Today we have Part 2 of Safari Mike's look at the posters of Harambe Village, just a few examples of the amazing detail work that went into the construction of Disney's Animal Kingdom.
Now we take a look at some of the posters geared towards conservation and, again, demonstrating the town of Harambe's "recent" embrace of preserving the wild. We all know ivory poaching is a serious problem and the nearby reserve has lots of elephants and two species of rhinos, so its a problem for the fictional Harambe, as well.
Another sign warding off poachers. This one is a good example of the team's research into the syntax used for signs like this. Its almost Victorian English translation of Swahili.
This not so much a poster as a warning painted onto the side of the Burudika hotel itself. You can find it near the check in for the Tusker House. It is meant to convey a sense that this is the edge of the wild and that civilization does not quite have complete control here.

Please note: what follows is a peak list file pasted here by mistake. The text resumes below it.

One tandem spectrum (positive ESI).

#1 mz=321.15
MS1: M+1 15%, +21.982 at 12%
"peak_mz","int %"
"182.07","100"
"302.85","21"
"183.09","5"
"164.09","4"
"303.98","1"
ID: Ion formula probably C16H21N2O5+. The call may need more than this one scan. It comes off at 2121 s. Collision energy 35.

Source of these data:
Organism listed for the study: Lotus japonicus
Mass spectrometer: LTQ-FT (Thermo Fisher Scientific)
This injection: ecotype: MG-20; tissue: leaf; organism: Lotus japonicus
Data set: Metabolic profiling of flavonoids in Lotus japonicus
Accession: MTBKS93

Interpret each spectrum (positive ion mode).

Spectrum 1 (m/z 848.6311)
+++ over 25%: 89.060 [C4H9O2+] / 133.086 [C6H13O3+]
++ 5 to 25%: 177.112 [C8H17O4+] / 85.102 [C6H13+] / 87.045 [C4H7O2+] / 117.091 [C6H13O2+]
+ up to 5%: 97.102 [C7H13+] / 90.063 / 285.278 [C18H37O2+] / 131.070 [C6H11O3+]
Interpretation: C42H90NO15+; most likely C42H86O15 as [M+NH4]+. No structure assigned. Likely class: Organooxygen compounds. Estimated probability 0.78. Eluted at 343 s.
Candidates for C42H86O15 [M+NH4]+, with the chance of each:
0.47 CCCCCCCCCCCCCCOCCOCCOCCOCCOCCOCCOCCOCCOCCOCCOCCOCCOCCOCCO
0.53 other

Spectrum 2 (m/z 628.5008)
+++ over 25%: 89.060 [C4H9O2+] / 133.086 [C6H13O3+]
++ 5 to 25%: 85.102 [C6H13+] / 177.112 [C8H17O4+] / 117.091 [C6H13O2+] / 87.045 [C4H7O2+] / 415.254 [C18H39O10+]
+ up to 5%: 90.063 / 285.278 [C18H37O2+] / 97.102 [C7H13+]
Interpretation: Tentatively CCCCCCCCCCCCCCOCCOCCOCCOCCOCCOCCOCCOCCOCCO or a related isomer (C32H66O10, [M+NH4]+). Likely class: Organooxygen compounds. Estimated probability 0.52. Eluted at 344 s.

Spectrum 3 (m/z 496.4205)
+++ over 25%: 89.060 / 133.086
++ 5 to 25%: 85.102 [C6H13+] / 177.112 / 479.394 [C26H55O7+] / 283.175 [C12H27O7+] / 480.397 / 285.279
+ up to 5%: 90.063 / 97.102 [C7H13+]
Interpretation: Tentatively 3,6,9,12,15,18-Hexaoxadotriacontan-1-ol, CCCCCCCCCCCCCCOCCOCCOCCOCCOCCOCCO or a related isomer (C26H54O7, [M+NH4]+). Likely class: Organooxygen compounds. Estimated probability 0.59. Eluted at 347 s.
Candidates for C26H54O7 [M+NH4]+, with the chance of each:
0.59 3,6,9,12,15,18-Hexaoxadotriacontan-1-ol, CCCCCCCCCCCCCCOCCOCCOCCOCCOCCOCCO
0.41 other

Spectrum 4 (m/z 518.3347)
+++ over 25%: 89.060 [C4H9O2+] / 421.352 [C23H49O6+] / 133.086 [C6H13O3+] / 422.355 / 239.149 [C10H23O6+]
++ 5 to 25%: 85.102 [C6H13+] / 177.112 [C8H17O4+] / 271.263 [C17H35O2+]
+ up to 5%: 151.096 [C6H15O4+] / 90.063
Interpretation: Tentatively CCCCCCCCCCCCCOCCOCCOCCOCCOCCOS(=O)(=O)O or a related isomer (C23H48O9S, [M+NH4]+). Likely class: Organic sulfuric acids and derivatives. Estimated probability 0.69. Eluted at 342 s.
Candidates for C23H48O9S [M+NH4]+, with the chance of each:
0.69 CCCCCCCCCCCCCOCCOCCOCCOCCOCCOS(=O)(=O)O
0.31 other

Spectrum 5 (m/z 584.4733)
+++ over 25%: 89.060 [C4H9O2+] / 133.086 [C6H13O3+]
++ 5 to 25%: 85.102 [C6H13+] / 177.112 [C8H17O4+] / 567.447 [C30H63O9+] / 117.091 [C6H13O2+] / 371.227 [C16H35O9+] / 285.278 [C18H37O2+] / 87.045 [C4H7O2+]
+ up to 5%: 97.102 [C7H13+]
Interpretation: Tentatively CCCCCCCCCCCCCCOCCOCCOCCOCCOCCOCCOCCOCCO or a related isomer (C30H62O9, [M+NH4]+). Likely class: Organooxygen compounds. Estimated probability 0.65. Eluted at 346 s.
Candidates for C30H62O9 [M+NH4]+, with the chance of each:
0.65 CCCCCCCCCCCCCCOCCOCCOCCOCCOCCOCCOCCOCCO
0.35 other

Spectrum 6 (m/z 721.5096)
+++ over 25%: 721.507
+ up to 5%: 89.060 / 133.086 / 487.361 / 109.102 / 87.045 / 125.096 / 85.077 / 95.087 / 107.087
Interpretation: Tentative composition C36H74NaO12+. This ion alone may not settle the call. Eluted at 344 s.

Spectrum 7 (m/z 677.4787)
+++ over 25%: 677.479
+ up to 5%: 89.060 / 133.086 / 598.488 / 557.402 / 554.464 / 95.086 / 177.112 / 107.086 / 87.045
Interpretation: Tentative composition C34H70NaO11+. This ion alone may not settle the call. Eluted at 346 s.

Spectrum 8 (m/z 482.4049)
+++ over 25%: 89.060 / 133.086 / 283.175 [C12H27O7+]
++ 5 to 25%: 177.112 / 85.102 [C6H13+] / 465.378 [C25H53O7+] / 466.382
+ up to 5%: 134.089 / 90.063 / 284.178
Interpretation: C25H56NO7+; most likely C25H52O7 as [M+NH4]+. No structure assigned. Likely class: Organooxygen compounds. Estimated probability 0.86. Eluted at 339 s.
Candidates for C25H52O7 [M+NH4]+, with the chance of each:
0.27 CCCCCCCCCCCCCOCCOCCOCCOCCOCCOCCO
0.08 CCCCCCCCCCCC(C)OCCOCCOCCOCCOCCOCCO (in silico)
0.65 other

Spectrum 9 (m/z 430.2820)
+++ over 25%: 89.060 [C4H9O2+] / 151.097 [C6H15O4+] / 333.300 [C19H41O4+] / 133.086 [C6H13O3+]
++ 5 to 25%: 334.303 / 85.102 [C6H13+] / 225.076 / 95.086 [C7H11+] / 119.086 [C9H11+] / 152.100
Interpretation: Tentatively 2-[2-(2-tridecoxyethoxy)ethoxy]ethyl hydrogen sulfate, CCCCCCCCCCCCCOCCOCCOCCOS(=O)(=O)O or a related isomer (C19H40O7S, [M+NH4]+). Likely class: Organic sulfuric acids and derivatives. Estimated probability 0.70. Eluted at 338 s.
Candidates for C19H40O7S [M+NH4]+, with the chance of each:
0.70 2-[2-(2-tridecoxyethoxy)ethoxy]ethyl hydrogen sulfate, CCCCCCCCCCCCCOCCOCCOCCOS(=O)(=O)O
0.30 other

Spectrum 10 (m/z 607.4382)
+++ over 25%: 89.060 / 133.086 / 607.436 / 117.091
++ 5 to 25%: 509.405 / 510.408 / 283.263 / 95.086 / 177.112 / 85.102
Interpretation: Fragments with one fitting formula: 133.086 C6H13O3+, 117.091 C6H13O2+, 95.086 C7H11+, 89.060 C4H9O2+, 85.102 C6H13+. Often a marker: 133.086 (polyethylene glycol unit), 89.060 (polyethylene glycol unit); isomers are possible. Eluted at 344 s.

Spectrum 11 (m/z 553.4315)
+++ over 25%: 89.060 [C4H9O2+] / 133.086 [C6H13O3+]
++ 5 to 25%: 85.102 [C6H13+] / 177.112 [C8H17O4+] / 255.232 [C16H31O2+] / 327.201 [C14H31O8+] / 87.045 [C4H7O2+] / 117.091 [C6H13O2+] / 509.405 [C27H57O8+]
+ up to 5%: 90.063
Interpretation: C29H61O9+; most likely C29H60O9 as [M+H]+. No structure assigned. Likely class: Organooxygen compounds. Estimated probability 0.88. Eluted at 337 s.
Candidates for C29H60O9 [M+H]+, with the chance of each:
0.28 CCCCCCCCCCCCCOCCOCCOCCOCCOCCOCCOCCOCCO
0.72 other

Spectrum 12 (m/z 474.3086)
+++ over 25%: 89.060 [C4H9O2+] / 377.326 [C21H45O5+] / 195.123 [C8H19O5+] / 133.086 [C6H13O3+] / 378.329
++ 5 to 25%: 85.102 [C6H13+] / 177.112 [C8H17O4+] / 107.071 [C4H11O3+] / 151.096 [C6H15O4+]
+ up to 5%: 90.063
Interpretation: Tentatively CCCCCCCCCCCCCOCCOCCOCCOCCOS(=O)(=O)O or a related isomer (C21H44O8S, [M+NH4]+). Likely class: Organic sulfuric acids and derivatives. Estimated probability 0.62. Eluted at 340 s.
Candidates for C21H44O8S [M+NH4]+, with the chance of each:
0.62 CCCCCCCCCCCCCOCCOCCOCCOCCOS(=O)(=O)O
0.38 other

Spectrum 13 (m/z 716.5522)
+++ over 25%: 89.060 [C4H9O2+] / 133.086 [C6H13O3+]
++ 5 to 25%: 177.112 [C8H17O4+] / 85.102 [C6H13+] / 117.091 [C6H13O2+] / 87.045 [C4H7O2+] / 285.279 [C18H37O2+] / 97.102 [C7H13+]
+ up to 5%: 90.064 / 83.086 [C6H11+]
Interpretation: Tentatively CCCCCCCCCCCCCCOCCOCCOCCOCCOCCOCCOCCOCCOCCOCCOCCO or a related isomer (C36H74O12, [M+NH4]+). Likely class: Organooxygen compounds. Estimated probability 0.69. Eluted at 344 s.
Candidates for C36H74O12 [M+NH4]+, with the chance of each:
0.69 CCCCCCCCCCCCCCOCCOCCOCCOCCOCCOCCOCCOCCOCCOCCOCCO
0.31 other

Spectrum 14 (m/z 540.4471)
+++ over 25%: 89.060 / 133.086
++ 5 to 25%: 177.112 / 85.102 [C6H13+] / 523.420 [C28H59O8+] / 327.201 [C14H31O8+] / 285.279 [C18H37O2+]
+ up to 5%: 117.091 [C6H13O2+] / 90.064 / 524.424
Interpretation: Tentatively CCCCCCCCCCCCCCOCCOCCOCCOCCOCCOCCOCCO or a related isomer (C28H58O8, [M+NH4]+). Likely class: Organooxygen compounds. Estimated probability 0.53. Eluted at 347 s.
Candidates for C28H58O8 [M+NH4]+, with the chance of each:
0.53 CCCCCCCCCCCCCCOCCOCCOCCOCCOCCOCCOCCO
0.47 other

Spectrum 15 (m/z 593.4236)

The Burudika hotel is not the only place for weary travelers to stay. The Hafifu House is right around a fictional corner. Hafifu means "worthless" in Swahili so I actually don't recommend staying there.
Safaris have become so popular at the reserve that a travel agency has sprung up to get you the best deals. Twiga means giraffe. In fact, that is translated for you both on a chalkboard in the Tusker House as well as on the queue for the safari itself.
Here is the Joe Rodhe sign. This beauty is actually in a couple of spots throughout the town. It seems very much like the window panes of Main Street USA. And considering Mr. Rodhe's penchant for unusual jewelry, this seems like a perfect homage to the man behind the park.
by Safari Mike (twitter: @JamboEveryone)